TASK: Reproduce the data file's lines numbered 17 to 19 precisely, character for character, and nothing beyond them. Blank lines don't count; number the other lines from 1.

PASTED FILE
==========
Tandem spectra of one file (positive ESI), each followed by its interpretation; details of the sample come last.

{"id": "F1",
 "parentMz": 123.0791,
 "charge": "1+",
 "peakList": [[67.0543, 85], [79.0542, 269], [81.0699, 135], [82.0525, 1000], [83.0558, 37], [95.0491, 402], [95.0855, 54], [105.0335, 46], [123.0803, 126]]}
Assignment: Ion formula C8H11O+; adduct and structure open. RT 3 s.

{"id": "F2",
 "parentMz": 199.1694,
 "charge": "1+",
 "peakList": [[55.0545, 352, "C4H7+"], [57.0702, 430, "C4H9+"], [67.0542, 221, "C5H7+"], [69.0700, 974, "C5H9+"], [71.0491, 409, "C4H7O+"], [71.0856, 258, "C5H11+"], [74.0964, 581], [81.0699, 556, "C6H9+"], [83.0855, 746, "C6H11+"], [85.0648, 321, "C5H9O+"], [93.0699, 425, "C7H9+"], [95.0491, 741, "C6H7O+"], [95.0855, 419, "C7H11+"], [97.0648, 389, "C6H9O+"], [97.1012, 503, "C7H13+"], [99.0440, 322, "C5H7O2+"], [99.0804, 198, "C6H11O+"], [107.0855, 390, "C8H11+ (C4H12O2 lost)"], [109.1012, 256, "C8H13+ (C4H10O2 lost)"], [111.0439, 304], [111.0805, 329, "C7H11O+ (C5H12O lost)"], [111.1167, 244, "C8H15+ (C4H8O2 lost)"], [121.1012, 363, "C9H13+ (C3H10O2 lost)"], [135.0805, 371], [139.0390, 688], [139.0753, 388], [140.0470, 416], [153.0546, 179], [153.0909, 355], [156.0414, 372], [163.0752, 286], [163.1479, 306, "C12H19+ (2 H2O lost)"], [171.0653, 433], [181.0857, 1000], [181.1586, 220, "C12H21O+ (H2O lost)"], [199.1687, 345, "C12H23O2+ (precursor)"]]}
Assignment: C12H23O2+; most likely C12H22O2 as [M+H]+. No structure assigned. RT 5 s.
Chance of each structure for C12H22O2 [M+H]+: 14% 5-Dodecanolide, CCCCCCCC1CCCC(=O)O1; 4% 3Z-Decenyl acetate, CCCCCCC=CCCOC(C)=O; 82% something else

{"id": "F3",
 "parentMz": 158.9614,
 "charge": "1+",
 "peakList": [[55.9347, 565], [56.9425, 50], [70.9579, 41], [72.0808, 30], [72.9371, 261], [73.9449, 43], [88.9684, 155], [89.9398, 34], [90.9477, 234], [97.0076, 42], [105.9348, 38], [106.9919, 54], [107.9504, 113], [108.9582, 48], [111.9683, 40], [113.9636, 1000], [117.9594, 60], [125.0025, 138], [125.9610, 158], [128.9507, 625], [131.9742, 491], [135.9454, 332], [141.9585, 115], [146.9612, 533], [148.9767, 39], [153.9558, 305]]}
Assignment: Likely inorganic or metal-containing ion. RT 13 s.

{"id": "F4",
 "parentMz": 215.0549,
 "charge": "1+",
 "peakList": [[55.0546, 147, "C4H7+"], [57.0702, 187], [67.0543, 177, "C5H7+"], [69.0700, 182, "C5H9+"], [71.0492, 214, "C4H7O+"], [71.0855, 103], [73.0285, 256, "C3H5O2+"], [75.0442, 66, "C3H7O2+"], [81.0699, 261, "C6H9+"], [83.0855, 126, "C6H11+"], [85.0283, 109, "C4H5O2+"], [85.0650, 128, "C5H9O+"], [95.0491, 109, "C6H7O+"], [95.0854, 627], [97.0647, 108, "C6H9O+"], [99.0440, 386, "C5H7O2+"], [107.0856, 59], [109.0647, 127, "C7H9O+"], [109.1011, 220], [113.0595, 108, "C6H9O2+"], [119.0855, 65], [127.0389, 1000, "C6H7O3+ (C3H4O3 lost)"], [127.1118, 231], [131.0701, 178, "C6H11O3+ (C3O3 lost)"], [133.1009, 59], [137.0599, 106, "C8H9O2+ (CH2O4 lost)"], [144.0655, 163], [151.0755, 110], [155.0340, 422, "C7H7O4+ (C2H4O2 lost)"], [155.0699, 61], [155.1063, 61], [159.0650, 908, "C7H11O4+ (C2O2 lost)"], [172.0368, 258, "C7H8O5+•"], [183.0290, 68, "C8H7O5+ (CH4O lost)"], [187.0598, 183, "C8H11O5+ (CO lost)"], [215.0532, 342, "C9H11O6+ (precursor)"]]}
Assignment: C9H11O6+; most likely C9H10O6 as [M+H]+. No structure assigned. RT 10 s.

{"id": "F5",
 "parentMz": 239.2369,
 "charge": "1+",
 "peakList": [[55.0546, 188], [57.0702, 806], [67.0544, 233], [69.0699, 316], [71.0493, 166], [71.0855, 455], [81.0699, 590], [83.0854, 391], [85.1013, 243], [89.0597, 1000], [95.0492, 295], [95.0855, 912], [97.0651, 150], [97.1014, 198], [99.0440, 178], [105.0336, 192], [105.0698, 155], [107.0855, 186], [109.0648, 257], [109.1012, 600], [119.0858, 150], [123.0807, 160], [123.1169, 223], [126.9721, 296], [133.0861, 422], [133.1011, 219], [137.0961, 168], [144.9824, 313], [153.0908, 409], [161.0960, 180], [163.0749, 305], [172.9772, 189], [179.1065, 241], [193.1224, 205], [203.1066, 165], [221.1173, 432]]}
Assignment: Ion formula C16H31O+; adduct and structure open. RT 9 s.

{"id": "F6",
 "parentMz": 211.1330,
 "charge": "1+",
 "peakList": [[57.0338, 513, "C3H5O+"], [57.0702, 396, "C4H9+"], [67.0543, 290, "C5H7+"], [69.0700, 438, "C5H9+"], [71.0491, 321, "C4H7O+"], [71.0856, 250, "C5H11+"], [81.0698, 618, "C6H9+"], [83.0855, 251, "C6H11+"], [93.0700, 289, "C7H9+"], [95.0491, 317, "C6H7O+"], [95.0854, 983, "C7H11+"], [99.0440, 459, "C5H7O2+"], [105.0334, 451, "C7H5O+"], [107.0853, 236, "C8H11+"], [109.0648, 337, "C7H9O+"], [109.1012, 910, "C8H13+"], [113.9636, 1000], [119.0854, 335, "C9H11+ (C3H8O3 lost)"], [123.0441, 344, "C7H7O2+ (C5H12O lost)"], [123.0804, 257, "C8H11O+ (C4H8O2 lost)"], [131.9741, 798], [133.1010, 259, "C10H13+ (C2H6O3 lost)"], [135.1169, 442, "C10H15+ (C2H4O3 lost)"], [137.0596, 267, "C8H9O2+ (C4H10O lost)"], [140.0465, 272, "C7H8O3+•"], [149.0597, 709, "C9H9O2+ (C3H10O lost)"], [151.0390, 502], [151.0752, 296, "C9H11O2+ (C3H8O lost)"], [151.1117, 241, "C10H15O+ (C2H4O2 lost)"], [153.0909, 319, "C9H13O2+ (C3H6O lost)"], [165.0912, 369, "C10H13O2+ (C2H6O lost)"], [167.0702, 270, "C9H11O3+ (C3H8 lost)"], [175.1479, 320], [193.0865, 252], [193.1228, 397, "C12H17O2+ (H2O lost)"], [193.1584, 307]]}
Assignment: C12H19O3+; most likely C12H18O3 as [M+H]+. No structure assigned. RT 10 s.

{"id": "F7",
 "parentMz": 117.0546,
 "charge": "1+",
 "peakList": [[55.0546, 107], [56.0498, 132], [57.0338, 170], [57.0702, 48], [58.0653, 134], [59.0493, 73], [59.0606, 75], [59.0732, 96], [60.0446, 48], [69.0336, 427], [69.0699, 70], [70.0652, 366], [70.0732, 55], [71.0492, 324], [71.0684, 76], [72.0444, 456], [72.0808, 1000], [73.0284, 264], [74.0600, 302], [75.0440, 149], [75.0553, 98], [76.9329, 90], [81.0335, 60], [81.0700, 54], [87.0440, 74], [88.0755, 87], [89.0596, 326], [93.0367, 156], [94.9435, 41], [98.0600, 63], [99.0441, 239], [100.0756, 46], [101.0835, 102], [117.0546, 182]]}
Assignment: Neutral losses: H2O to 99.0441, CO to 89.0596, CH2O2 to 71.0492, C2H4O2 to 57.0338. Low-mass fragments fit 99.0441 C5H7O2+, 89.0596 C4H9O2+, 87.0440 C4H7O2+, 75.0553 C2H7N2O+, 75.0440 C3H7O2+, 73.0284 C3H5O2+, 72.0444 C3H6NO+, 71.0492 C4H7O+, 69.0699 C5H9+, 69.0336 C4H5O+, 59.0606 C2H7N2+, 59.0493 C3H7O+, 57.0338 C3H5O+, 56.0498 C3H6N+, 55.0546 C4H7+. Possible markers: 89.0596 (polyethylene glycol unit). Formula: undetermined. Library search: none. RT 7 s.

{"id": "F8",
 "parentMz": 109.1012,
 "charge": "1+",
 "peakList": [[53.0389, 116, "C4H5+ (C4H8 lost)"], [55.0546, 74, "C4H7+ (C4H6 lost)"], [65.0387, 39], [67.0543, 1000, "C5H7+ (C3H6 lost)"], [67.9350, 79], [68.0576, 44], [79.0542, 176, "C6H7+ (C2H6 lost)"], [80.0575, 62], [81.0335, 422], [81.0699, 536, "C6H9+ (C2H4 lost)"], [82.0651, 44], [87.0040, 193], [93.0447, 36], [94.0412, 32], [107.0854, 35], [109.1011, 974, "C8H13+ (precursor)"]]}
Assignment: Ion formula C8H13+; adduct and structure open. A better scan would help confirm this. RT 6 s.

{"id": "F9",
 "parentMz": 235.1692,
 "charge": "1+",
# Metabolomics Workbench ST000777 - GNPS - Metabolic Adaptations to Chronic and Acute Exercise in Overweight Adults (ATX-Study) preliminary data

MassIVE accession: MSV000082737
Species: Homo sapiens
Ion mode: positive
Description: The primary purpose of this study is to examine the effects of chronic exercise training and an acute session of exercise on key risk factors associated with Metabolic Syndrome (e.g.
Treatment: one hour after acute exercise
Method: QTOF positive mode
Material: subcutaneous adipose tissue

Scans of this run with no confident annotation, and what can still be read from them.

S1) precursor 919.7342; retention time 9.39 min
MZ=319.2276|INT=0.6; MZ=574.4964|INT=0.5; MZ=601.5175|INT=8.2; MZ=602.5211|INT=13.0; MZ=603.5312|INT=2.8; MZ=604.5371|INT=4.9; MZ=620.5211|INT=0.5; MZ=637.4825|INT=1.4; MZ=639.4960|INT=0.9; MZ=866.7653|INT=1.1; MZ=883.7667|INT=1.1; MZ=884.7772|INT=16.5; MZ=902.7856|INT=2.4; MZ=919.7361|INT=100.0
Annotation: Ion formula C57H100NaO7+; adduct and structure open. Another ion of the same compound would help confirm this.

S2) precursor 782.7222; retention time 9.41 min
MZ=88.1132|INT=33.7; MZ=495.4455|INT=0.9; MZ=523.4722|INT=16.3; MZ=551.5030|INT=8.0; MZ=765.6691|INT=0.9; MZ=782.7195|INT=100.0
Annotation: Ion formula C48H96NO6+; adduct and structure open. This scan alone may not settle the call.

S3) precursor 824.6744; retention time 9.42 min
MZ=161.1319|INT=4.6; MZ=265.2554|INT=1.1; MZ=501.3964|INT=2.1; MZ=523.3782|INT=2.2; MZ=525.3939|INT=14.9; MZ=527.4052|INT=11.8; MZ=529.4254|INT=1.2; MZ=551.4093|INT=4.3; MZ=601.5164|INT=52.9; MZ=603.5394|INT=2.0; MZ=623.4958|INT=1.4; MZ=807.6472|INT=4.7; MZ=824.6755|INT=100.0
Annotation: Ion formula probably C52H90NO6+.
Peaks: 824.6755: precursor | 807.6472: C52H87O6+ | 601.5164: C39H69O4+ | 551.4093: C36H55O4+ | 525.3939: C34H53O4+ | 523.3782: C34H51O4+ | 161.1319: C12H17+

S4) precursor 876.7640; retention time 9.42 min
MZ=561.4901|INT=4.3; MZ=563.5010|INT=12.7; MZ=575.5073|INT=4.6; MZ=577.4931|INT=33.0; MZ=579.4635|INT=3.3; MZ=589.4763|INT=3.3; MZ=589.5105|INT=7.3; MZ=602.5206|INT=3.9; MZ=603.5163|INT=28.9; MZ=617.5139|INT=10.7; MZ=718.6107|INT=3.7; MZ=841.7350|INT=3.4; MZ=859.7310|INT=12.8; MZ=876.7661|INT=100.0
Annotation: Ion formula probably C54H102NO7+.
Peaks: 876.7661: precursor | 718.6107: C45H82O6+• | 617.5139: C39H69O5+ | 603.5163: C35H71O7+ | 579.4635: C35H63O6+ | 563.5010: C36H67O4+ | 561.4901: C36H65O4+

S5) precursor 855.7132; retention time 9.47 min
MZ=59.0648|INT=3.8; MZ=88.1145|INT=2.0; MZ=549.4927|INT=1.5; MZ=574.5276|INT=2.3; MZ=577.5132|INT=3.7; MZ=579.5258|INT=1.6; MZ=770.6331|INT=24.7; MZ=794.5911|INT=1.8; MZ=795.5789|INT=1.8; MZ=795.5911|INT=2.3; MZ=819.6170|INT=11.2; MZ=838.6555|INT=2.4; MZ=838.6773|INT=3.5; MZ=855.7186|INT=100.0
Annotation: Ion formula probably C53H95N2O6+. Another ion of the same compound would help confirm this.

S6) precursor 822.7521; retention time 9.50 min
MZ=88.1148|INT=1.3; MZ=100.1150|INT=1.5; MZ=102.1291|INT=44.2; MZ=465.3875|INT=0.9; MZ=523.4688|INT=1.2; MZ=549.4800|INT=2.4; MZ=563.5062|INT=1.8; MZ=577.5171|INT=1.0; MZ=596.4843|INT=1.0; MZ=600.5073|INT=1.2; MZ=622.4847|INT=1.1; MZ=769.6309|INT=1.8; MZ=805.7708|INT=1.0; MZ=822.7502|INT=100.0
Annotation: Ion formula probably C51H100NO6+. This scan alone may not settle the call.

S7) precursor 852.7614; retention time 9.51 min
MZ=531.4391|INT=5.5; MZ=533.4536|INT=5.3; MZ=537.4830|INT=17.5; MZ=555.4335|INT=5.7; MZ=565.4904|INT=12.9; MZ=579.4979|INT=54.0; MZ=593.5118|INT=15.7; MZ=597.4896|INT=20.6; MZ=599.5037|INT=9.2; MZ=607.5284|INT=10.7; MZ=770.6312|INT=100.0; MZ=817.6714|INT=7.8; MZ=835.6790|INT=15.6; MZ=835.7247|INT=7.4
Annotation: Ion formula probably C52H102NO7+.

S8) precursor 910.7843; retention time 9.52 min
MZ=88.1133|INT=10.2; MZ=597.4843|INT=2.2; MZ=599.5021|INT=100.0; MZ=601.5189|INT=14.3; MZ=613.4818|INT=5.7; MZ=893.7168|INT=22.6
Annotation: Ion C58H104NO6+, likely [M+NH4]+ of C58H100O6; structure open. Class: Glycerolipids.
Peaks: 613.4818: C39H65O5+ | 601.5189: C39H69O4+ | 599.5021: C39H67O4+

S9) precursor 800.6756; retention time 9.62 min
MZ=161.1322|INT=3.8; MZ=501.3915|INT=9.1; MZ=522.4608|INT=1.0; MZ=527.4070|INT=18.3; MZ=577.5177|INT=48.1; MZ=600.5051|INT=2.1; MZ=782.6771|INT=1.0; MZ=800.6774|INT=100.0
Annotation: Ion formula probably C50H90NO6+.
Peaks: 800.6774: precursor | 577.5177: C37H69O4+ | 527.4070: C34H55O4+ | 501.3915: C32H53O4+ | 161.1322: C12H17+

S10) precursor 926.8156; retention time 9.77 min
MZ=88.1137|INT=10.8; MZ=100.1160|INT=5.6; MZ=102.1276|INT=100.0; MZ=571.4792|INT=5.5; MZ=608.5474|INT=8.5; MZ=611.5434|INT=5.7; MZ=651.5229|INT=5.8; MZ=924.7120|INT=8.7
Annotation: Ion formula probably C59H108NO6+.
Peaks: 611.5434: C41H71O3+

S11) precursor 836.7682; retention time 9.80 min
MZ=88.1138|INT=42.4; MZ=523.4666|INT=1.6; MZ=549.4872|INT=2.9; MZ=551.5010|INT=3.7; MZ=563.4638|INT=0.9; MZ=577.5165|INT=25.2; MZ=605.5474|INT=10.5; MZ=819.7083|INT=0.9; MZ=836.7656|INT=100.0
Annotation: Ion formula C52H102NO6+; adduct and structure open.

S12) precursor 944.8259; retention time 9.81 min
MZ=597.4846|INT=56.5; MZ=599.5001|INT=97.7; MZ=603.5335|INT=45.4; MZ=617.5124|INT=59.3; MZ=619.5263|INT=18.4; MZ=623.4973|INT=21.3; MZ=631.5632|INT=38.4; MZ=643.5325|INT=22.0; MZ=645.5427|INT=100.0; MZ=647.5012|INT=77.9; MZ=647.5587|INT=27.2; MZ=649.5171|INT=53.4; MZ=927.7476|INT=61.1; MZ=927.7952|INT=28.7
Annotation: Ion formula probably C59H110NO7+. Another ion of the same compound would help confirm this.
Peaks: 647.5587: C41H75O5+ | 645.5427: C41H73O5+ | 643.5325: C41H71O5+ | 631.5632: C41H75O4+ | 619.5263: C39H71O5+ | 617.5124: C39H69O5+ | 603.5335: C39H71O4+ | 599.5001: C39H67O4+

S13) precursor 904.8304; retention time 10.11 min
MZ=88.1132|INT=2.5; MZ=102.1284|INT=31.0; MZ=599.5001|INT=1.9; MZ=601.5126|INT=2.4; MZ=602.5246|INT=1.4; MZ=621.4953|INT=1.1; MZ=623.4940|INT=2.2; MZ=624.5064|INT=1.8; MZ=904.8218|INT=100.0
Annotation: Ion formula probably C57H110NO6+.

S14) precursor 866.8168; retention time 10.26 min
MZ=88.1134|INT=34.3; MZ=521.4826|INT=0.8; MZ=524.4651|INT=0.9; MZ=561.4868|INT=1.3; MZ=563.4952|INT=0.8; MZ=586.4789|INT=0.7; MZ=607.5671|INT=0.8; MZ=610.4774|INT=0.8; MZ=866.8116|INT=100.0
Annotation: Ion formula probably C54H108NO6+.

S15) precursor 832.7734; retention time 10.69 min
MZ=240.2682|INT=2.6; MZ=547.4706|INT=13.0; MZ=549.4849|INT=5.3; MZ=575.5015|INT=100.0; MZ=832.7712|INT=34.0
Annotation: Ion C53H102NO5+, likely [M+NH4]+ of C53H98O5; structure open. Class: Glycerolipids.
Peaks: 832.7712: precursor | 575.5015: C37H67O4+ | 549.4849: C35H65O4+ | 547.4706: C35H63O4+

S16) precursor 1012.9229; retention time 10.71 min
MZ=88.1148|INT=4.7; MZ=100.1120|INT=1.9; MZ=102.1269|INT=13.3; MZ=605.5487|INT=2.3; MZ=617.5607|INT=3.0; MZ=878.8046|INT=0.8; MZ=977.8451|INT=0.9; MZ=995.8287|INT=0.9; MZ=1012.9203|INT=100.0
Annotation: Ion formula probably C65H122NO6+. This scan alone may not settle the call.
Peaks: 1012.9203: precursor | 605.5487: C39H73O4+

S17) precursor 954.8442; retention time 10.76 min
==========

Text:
Assignment: Likely inorganic or metal-containing ion. RT 13 s.

{"id": "F4",
 "parentMz": 215.0549,